Why Streaming Is Like A New York Times Obituary

Written by | November 22, 2017 8:09 | No Comments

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When you are reading an obituary, the thing that changes is:

1 – The most recent past is not the most important aspect of the story

and

2 -It gives a life a sculpted story feeling, a beginning, a middle and an end.

Lives become stories with their own internal logic and beginning middles and ends. They take the chaos of happenstance and put in order. And it is all their in one place.

Streaming does the same thing for artists. Say, you were never aware of Maroon 5, and then heard the single on the radio, in the old days that was the end of the story: maybe you would buy more albums, maybe you wouldn’t, but even if you did, it takes time to research and figure out their career.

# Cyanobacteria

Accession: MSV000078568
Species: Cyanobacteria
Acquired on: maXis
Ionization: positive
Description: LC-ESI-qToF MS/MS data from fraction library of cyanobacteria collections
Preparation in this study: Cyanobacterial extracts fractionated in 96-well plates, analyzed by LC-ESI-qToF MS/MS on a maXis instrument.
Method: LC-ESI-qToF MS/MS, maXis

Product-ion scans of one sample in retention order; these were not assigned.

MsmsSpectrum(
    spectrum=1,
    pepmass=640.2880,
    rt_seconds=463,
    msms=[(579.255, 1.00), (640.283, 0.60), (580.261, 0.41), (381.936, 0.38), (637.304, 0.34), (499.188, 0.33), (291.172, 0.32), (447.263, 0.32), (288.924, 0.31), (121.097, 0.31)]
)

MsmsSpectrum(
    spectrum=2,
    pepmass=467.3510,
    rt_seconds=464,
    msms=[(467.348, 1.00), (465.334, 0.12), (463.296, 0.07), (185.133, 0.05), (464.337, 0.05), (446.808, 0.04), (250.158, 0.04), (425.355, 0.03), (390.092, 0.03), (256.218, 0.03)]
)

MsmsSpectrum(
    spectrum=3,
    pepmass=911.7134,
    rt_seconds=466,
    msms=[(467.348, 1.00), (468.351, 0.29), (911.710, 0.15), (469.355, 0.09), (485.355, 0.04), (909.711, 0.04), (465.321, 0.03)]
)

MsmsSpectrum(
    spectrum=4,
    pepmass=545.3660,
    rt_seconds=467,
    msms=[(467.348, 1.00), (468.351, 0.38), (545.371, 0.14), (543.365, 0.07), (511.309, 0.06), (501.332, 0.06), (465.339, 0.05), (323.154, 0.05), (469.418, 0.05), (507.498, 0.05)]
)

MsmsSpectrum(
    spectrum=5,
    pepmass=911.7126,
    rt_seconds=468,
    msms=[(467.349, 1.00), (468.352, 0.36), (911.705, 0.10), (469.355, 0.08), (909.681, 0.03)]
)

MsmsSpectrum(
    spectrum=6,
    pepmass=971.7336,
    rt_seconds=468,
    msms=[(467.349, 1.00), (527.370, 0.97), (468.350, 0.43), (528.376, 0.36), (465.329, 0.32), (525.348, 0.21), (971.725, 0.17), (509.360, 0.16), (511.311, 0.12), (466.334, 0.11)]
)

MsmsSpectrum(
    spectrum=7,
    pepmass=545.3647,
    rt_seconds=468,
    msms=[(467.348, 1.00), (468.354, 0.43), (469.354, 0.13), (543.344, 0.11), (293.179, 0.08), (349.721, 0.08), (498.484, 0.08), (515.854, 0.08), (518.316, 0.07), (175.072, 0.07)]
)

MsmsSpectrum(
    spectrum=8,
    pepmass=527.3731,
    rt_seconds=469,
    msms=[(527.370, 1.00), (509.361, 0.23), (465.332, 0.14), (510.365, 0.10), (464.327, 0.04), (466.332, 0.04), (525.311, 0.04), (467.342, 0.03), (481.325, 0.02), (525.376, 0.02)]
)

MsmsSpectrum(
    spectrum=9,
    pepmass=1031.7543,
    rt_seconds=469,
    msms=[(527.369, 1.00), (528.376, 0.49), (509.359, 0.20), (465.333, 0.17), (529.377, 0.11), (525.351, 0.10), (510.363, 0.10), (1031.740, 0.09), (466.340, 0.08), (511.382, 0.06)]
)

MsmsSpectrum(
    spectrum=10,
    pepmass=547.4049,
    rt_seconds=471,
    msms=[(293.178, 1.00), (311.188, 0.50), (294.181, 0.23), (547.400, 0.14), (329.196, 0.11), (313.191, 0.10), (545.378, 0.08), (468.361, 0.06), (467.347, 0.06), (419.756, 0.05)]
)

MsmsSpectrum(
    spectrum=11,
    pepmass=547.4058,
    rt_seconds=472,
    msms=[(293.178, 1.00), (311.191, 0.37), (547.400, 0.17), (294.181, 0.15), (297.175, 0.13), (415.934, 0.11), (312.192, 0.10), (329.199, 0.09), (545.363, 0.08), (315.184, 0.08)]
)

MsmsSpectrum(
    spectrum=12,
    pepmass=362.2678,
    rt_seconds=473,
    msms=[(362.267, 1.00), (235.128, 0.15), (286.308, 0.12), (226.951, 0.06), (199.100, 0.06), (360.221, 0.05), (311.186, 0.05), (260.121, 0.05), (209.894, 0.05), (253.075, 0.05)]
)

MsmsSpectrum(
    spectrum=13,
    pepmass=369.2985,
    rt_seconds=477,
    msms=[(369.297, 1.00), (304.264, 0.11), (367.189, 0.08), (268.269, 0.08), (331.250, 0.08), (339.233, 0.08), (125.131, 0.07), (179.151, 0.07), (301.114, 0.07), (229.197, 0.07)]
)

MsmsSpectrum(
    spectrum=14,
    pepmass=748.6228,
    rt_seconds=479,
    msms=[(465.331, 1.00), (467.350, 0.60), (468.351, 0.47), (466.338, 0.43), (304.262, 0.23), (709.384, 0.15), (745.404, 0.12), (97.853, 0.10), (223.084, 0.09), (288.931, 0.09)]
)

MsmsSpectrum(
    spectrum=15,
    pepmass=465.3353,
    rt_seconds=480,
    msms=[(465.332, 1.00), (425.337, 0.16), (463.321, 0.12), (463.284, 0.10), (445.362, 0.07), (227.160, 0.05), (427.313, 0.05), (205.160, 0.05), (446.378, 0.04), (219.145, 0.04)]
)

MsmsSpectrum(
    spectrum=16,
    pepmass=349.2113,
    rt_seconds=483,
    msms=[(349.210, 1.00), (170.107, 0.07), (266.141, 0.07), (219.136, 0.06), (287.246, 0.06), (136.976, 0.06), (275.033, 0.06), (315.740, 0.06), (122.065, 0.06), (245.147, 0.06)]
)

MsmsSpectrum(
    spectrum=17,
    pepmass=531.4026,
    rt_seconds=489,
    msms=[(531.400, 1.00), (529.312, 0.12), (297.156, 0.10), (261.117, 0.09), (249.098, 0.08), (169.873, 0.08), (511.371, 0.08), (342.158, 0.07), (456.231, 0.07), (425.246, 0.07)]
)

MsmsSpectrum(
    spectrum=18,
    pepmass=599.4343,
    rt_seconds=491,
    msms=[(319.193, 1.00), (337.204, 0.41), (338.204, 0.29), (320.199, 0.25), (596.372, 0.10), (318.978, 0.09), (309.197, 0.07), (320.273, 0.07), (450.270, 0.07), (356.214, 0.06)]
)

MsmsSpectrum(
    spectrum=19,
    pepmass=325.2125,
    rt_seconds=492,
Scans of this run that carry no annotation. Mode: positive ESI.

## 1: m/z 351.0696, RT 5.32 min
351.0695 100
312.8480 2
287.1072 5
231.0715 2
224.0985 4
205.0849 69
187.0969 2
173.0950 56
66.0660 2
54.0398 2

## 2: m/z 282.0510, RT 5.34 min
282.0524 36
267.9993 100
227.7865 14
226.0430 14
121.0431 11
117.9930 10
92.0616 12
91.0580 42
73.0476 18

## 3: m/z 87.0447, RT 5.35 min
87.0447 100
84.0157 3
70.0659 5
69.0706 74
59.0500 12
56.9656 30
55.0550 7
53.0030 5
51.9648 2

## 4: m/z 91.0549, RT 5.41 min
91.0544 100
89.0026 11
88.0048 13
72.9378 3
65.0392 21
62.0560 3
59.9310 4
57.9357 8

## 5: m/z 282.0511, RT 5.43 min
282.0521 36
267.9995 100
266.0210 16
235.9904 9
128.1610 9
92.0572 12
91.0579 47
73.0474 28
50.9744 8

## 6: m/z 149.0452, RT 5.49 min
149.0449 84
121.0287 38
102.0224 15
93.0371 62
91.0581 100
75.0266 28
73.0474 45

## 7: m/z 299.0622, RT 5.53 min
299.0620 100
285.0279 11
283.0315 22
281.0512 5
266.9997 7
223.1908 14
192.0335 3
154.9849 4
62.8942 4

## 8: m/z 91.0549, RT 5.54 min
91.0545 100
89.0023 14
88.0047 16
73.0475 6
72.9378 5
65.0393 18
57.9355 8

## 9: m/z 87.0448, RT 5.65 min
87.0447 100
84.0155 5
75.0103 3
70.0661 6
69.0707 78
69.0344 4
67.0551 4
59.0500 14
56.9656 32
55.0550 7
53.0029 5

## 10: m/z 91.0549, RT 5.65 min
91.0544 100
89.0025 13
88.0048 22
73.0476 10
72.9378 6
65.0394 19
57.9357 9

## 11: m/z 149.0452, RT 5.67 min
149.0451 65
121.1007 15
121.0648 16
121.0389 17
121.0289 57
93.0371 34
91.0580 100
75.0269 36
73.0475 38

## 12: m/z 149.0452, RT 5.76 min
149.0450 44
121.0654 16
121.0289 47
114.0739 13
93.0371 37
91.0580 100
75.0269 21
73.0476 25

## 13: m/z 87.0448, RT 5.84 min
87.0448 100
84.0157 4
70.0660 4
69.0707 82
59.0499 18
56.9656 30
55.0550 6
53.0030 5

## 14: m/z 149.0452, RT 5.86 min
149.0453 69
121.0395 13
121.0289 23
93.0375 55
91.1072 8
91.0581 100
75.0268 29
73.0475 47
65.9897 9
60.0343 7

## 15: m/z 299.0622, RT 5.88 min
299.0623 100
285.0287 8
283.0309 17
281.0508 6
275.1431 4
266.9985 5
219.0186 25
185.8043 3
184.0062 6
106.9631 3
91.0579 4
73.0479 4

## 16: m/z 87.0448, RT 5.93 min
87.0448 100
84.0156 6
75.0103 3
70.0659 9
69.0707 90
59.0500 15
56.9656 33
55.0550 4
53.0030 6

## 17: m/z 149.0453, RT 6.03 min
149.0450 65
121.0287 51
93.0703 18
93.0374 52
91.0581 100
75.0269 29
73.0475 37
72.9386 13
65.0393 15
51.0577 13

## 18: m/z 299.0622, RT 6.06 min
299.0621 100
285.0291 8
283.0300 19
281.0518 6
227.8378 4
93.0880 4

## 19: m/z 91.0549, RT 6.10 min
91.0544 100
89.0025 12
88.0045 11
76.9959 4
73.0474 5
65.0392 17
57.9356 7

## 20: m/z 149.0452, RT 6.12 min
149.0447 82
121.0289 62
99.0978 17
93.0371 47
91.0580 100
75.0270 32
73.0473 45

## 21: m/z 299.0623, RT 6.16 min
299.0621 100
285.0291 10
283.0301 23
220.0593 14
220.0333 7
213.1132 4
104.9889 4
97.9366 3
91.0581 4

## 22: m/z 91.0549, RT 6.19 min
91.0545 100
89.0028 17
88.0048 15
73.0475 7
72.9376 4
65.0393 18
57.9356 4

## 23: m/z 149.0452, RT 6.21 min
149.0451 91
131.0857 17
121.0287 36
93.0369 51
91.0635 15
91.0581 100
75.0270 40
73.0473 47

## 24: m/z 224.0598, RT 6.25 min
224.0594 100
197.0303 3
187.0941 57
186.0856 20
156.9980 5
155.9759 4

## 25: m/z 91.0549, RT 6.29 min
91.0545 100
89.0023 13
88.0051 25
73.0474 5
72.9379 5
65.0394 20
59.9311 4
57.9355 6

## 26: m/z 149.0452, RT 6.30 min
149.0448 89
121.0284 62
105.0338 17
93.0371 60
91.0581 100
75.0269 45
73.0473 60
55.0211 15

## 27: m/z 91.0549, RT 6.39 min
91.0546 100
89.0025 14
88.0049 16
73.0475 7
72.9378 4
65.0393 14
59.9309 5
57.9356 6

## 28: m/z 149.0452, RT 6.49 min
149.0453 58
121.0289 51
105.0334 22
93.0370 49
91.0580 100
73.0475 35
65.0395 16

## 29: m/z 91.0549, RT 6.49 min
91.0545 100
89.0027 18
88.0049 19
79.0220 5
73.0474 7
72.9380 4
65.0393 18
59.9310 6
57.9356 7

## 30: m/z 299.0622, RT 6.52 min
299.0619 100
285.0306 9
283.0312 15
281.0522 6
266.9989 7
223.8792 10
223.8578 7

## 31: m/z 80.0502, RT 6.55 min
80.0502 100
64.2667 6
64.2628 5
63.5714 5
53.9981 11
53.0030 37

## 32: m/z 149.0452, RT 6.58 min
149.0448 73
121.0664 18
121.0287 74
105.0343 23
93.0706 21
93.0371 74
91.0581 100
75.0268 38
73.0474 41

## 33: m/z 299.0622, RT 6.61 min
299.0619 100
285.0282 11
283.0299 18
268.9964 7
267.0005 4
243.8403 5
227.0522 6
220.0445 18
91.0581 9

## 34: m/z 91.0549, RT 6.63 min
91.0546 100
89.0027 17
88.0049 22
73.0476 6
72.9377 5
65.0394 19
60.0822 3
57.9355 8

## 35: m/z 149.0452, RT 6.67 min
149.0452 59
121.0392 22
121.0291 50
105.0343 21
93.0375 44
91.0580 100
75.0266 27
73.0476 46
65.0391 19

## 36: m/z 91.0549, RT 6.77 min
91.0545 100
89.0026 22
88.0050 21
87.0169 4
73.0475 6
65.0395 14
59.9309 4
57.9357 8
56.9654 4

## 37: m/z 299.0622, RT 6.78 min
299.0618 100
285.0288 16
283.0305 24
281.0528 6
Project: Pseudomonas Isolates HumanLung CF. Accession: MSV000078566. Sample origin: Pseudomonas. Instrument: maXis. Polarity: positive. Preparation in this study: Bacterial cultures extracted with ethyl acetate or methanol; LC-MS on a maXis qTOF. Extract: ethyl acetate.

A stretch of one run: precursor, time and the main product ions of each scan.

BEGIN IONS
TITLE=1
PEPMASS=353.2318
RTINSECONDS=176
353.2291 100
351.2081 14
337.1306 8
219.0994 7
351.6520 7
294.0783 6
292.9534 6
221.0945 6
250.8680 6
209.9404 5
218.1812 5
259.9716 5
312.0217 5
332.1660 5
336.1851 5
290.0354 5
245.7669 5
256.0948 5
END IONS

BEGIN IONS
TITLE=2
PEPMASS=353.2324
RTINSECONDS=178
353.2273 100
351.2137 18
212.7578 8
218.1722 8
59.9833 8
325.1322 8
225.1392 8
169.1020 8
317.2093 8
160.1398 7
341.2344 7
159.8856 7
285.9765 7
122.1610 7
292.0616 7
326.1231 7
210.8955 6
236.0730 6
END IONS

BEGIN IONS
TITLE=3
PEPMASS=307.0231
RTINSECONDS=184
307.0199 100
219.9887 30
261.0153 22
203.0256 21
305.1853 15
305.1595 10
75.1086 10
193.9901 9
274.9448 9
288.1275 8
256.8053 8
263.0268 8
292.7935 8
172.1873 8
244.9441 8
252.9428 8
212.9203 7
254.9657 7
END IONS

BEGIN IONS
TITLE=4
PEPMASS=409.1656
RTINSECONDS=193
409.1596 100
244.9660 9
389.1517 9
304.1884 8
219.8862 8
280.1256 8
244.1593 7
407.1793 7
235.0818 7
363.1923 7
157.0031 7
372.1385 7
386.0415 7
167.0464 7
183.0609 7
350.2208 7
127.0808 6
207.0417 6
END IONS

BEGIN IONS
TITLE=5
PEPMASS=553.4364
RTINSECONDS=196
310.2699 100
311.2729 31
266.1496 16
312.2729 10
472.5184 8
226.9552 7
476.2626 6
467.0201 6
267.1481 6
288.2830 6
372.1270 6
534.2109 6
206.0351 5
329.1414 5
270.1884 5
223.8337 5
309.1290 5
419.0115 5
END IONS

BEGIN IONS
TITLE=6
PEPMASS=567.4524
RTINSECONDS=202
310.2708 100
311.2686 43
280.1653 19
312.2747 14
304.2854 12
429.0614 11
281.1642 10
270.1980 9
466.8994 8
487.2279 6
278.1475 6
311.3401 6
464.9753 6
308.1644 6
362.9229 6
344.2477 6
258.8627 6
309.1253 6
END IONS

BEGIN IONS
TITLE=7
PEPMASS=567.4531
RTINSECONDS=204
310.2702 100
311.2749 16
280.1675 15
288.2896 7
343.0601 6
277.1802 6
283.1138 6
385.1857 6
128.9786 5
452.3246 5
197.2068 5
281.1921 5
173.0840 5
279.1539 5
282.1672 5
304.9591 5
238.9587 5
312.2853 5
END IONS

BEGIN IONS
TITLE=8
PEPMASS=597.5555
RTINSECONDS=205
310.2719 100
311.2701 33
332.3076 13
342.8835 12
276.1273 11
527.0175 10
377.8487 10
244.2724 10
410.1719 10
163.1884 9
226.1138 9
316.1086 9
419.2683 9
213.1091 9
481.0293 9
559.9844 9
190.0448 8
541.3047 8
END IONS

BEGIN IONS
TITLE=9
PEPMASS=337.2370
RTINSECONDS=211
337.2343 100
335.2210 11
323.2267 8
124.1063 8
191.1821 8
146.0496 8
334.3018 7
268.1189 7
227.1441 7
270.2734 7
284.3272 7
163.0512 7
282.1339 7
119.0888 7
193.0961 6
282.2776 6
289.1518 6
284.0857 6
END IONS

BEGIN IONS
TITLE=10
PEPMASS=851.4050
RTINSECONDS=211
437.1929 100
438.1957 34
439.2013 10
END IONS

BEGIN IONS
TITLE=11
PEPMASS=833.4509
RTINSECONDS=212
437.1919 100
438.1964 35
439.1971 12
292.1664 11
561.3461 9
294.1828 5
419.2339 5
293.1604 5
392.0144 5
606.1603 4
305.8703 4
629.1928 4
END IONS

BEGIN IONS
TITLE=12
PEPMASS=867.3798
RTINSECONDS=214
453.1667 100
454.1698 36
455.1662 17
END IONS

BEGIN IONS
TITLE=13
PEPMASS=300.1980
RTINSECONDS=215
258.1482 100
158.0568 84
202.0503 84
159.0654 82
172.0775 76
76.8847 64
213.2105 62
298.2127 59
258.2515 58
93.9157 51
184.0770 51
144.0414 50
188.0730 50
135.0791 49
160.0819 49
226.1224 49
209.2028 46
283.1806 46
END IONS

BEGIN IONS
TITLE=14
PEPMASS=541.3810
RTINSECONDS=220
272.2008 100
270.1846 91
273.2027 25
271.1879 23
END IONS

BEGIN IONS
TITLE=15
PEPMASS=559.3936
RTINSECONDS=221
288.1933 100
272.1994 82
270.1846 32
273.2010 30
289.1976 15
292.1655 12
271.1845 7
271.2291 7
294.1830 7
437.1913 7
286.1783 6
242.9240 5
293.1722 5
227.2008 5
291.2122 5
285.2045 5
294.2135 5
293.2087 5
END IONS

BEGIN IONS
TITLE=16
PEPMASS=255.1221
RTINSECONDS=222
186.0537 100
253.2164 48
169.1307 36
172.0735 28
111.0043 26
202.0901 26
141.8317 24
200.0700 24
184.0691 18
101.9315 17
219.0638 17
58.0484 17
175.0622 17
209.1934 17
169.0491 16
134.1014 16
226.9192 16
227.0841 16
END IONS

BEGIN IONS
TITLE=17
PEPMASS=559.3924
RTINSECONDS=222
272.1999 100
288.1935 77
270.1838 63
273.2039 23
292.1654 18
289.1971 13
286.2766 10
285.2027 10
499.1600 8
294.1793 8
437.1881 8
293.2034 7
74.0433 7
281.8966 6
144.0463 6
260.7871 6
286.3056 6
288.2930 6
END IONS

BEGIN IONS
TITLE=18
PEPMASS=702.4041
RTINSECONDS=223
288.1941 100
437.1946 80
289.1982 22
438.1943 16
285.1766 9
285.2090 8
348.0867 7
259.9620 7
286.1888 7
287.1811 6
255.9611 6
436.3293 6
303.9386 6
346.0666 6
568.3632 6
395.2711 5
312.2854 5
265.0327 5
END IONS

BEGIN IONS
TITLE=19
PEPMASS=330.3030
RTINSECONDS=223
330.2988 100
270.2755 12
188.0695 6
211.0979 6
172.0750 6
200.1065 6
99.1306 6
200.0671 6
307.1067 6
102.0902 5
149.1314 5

That isn’t true with streaming. If you like Maroon 5 today, a moment later you might have their entire career at your fingerprints. You can listen to everything they’ve released and the distance between listening to one and listening to all is as close as your fingertips. It makes reviewing music both easier but also more difficult because suddenly you’re in a world where everyone is an expert.

Not unlike promiscuity, streaming devalues the object of its interest. Whatever sleeping with a prostitute is, what it isn’t is a balm for your ego. whatever streaming does for your music, its ubiquity makes it less valuable. There is worlds of difference between rushing to a record store to buy The Clash’s “Give Em Enough Rope” and streaming Imagine Dragon’s entire catalog.

I prefer streaming of course (a simple child of appetite) because I want to know right and I want that stream obituary, or catalog or entire study. Particularly for artists that aren’t a work in progress but, like Miles Davis, have huge catalogs that could take a long time and a great deal of money to track down.

This is the age of immediate gratification, we want the details and the broad strokes of life immediately. We want order within chaos.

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